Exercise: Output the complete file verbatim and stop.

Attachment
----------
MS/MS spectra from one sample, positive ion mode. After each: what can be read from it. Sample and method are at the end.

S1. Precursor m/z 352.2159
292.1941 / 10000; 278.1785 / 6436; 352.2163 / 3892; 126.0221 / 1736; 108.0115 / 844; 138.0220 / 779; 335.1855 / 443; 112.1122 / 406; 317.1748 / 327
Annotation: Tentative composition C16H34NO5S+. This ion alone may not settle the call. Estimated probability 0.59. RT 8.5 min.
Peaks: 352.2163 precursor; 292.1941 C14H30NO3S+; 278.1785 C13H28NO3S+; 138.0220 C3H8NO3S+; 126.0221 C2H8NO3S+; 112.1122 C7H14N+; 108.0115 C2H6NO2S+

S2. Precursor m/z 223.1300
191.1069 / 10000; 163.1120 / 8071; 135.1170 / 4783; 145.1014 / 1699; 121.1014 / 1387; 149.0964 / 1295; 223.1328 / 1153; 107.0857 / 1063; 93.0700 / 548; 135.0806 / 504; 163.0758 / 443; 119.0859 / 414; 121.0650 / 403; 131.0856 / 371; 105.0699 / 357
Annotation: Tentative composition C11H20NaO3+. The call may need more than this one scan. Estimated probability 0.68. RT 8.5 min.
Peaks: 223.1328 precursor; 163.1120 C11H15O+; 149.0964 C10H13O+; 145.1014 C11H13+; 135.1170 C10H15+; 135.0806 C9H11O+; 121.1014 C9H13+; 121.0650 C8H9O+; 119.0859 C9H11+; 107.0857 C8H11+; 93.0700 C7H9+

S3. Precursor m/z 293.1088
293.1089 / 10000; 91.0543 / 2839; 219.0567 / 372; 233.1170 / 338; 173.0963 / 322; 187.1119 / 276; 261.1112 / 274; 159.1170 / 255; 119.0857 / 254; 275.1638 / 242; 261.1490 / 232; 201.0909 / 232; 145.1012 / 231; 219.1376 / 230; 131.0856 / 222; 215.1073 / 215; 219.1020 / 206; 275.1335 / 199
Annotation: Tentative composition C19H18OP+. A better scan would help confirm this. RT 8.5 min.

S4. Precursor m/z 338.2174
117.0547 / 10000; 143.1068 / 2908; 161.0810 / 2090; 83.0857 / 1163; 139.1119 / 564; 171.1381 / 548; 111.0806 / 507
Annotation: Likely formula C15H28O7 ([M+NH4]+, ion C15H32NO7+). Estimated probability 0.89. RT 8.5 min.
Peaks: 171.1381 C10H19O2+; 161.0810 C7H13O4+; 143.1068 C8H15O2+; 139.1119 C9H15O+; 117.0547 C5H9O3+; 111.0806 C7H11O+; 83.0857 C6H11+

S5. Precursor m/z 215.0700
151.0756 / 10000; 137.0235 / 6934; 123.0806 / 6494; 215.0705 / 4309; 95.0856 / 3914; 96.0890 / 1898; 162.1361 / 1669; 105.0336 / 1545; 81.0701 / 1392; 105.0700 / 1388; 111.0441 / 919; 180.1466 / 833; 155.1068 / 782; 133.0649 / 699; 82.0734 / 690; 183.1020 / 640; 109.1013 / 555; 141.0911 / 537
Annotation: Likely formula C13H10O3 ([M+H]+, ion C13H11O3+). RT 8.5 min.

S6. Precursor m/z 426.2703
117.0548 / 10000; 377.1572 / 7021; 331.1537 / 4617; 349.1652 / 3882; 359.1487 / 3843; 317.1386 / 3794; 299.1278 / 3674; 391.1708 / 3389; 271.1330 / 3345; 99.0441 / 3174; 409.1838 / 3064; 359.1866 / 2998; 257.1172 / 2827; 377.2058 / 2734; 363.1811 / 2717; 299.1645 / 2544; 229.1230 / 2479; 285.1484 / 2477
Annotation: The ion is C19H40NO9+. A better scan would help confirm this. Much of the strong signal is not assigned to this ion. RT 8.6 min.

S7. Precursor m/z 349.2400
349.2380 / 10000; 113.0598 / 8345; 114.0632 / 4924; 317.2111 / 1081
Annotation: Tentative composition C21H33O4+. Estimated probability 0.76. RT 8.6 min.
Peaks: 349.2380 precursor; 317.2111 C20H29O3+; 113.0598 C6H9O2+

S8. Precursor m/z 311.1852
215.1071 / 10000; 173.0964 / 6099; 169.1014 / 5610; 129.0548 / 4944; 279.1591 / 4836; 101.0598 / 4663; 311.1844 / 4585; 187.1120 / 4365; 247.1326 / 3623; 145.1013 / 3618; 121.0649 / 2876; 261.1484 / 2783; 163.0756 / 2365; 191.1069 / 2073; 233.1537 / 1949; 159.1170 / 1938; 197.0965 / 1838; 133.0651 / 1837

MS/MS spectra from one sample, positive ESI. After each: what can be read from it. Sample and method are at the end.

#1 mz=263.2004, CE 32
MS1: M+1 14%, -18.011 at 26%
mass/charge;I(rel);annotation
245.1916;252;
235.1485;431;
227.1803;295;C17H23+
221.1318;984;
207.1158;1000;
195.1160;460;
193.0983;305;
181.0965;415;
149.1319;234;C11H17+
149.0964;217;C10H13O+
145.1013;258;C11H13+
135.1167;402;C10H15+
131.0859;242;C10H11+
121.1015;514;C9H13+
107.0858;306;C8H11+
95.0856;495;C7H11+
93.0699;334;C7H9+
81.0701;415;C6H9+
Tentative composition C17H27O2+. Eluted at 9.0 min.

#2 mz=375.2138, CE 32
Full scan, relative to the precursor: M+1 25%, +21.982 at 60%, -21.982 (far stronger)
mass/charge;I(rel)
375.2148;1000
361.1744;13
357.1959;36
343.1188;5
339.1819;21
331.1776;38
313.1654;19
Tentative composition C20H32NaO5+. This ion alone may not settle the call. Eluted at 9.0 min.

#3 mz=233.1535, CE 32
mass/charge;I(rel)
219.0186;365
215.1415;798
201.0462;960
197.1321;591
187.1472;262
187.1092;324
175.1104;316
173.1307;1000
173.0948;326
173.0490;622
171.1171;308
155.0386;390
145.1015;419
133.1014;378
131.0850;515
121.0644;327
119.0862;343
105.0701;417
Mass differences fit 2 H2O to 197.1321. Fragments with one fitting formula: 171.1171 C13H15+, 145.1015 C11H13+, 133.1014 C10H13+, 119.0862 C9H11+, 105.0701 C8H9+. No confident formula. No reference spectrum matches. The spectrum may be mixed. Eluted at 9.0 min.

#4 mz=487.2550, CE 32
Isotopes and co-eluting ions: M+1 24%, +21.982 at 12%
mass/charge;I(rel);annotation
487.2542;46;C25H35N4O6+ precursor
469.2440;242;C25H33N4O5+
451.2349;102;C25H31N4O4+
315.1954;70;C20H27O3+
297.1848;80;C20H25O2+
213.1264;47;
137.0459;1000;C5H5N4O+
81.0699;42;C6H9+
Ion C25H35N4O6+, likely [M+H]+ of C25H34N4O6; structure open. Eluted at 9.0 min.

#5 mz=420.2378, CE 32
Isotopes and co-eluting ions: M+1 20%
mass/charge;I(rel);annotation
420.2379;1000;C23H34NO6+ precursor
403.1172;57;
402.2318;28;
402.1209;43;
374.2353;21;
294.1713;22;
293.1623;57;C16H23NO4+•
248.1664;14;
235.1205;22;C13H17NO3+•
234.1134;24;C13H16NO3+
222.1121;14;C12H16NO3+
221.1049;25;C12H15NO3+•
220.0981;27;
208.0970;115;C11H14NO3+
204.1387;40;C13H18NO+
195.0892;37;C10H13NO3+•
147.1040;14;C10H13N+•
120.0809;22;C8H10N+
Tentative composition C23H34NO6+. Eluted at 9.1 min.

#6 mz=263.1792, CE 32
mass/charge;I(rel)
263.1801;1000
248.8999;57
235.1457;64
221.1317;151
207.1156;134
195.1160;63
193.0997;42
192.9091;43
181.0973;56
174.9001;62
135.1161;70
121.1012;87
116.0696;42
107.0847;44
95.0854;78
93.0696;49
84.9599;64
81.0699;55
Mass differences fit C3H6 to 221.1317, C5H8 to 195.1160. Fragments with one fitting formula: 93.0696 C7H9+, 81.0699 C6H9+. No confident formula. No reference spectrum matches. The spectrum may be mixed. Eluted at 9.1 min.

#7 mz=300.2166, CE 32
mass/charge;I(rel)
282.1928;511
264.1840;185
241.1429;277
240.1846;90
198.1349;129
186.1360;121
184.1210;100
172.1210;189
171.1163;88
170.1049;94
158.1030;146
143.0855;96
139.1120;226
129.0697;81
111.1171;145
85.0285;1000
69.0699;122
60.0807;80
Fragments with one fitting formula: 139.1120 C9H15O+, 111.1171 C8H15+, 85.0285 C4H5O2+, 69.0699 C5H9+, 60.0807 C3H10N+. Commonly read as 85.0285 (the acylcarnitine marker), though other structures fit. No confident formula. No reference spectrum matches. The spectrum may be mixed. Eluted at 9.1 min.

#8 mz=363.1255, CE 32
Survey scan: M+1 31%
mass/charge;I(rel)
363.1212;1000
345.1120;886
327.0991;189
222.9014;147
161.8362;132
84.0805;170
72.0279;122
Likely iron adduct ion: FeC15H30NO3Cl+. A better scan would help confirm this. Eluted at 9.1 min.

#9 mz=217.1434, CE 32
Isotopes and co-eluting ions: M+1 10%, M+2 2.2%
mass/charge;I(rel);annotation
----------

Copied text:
MS/MS spectra from one sample, positive ion mode. After each: what can be read from it. Sample and method are at the end.

S1. Precursor m/z 352.2159
292.1941 / 10000; 278.1785 / 6436; 352.2163 / 3892; 126.0221 / 1736; 108.0115 / 844; 138.0220 / 779; 335.1855 / 443; 112.1122 / 406; 317.1748 / 327
Annotation: Tentative composition C16H34NO5S+. This ion alone may not settle the call. Estimated probability 0.59. RT 8.5 min.
Peaks: 352.2163 precursor; 292.1941 C14H30NO3S+; 278.1785 C13H28NO3S+; 138.0220 C3H8NO3S+; 126.0221 C2H8NO3S+; 112.1122 C7H14N+; 108.0115 C2H6NO2S+

S2. Precursor m/z 223.1300
191.1069 / 10000; 163.1120 / 8071; 135.1170 / 4783; 145.1014 / 1699; 121.1014 / 1387; 149.0964 / 1295; 223.1328 / 1153; 107.0857 / 1063; 93.0700 / 548; 135.0806 / 504; 163.0758 / 443; 119.0859 / 414; 121.0650 / 403; 131.0856 / 371; 105.0699 / 357
Annotation: Tentative composition C11H20NaO3+. The call may need more than this one scan. Estimated probability 0.68. RT 8.5 min.
Peaks: 223.1328 precursor; 163.1120 C11H15O+; 149.0964 C10H13O+; 145.1014 C11H13+; 135.1170 C10H15+; 135.0806 C9H11O+; 121.1014 C9H13+; 121.0650 C8H9O+; 119.0859 C9H11+; 107.0857 C8H11+; 93.0700 C7H9+

S3. Precursor m/z 293.1088
293.1089 / 10000; 91.0543 / 2839; 219.0567 / 372; 233.1170 / 338; 173.0963 / 322; 187.1119 / 276; 261.1112 / 274; 159.1170 / 255; 119.0857 / 254; 275.1638 / 242; 261.1490 / 232; 201.0909 / 232; 145.1012 / 231; 219.1376 / 230; 131.0856 / 222; 215.1073 / 215; 219.1020 / 206; 275.1335 / 199
Annotation: Tentative composition C19H18OP+. A better scan would help confirm this. RT 8.5 min.

S4. Precursor m/z 338.2174
117.0547 / 10000; 143.1068 / 2908; 161.0810 / 2090; 83.0857 / 1163; 139.1119 / 564; 171.1381 / 548; 111.0806 / 507
Annotation: Likely formula C15H28O7 ([M+NH4]+, ion C15H32NO7+). Estimated probability 0.89. RT 8.5 min.
Peaks: 171.1381 C10H19O2+; 161.0810 C7H13O4+; 143.1068 C8H15O2+; 139.1119 C9H15O+; 117.0547 C5H9O3+; 111.0806 C7H11O+; 83.0857 C6H11+

S5. Precursor m/z 215.0700
151.0756 / 10000; 137.0235 / 6934; 123.0806 / 6494; 215.0705 / 4309; 95.0856 / 3914; 96.0890 / 1898; 162.1361 / 1669; 105.0336 / 1545; 81.0701 / 1392; 105.0700 / 1388; 111.0441 / 919; 180.1466 / 833; 155.1068 / 782; 133.0649 / 699; 82.0734 / 690; 183.1020 / 640; 109.1013 / 555; 141.0911 / 537
Annotation: Likely formula C13H10O3 ([M+H]+, ion C13H11O3+). RT 8.5 min.

S6. Precursor m/z 426.2703
117.0548 / 10000; 377.1572 / 7021; 331.1537 / 4617; 349.1652 / 3882; 359.1487 / 3843; 317.1386 / 3794; 299.1278 / 3674; 391.1708 / 3389; 271.1330 / 3345; 99.0441 / 3174; 409.1838 / 3064; 359.1866 / 2998; 257.1172 / 2827; 377.2058 / 2734; 363.1811 / 2717; 299.1645 / 2544; 229.1230 / 2479; 285.1484 / 2477
Annotation: The ion is C19H40NO9+. A better scan would help confirm this. Much of the strong signal is not assigned to this ion. RT 8.6 min.

S7. Precursor m/z 349.2400
349.2380 / 10000; 113.0598 / 8345; 114.0632 / 4924; 317.2111 / 1081
Annotation: Tentative composition C21H33O4+. Estimated probability 0.76. RT 8.6 min.
Peaks: 349.2380 precursor; 317.2111 C20H29O3+; 113.0598 C6H9O2+

S8. Precursor m/z 311.1852
215.1071 / 10000; 173.0964 / 6099; 169.1014 / 5610; 129.0548 / 4944; 279.1591 / 4836; 101.0598 / 4663; 311.1844 / 4585; 187.1120 / 4365; 247.1326 / 3623; 145.1013 / 3618; 121.0649 / 2876; 261.1484 / 2783; 163.0756 / 2365; 191.1069 / 2073; 233.1537 / 1949; 159.1170 / 1938; 197.0965 / 1838; 133.0651 / 1837

MS/MS spectra from one sample, positive ESI. After each: what can be read from it. Sample and method are at the end.

#1 mz=263.2004, CE 32
MS1: M+1 14%, -18.011 at 26%
mass/charge;I(rel);annotation
245.1916;252;
235.1485;431;
227.1803;295;C17H23+
221.1318;984;
207.1158;1000;
195.1160;460;
193.0983;305;
181.0965;415;
149.1319;234;C11H17+
149.0964;217;C10H13O+
145.1013;258;C11H13+
135.1167;402;C10H15+
131.0859;242;C10H11+
121.1015;514;C9H13+
107.0858;306;C8H11+
95.0856;495;C7H11+
93.0699;334;C7H9+
81.0701;415;C6H9+
Tentative composition C17H27O2+. Eluted at 9.0 min.

#2 mz=375.2138, CE 32
Full scan, relative to the precursor: M+1 25%, +21.982 at 60%, -21.982 (far stronger)
mass/charge;I(rel)
375.2148;1000
361.1744;13
357.1959;36
343.1188;5
339.1819;21
331.1776;38
313.1654;19
Tentative composition C20H32NaO5+. This ion alone may not settle the call. Eluted at 9.0 min.

#3 mz=233.1535, CE 32
mass/charge;I(rel)
219.0186;365
215.1415;798
201.0462;960
197.1321;591
187.1472;262
187.1092;324
175.1104;316
173.1307;1000
173.0948;326
173.0490;622
171.1171;308
155.0386;390
145.1015;419
133.1014;378
131.0850;515
121.0644;327
119.0862;343
105.0701;417
Mass differences fit 2 H2O to 197.1321. Fragments with one fitting formula: 171.1171 C13H15+, 145.1015 C11H13+, 133.1014 C10H13+, 119.0862 C9H11+, 105.0701 C8H9+. No confident formula. No reference spectrum matches. The spectrum may be mixed. Eluted at 9.0 min.

#4 mz=487.2550, CE 32
Isotopes and co-eluting ions: M+1 24%, +21.982 at 12%
mass/charge;I(rel);annotation
487.2542;46;C25H35N4O6+ precursor
469.2440;242;C25H33N4O5+
451.2349;102;C25H31N4O4+
315.1954;70;C20H27O3+
297.1848;80;C20H25O2+
213.1264;47;
137.0459;1000;C5H5N4O+
81.0699;42;C6H9+
Ion C25H35N4O6+, likely [M+H]+ of C25H34N4O6; structure open. Eluted at 9.0 min.

#5 mz=420.2378, CE 32
Isotopes and co-eluting ions: M+1 20%
mass/charge;I(rel);annotation
420.2379;1000;C23H34NO6+ precursor
403.1172;57;
402.2318;28;
402.1209;43;
374.2353;21;
294.1713;22;
293.1623;57;C16H23NO4+•
248.1664;14;
235.1205;22;C13H17NO3+•
234.1134;24;C13H16NO3+
222.1121;14;C12H16NO3+
221.1049;25;C12H15NO3+•
220.0981;27;
208.0970;115;C11H14NO3+
204.1387;40;C13H18NO+
195.0892;37;C10H13NO3+•
147.1040;14;C10H13N+•
120.0809;22;C8H10N+
Tentative composition C23H34NO6+. Eluted at 9.1 min.

#6 mz=263.1792, CE 32
mass/charge;I(rel)
263.1801;1000
248.8999;57
235.1457;64
221.1317;151
207.1156;134
195.1160;63
193.0997;42
192.9091;43
181.0973;56
174.9001;62
135.1161;70
121.1012;87
116.0696;42
107.0847;44
95.0854;78
93.0696;49
84.9599;64
81.0699;55
Mass differences fit C3H6 to 221.1317, C5H8 to 195.1160. Fragments with one fitting formula: 93.0696 C7H9+, 81.0699 C6H9+. No confident formula. No reference spectrum matches. The spectrum may be mixed. Eluted at 9.1 min.

#7 mz=300.2166, CE 32
mass/charge;I(rel)
282.1928;511
264.1840;185
241.1429;277
240.1846;90
198.1349;129
186.1360;121
184.1210;100
172.1210;189
171.1163;88
170.1049;94
158.1030;146
143.0855;96
139.1120;226
129.0697;81
111.1171;145
85.0285;1000
69.0699;122
60.0807;80
Fragments with one fitting formula: 139.1120 C9H15O+, 111.1171 C8H15+, 85.0285 C4H5O2+, 69.0699 C5H9+, 60.0807 C3H10N+. Commonly read as 85.0285 (the acylcarnitine marker), though other structures fit. No confident formula. No reference spectrum matches. The spectrum may be mixed. Eluted at 9.1 min.

#8 mz=363.1255, CE 32
Survey scan: M+1 31%
mass/charge;I(rel)
363.1212;1000
345.1120;886
327.0991;189
222.9014;147
161.8362;132
84.0805;170
72.0279;122
Likely iron adduct ion: FeC15H30NO3Cl+. A better scan would help confirm this. Eluted at 9.1 min.

#9 mz=217.1434, CE 32
Isotopes and co-eluting ions: M+1 10%, M+2 2.2%
mass/charge;I(rel);annotation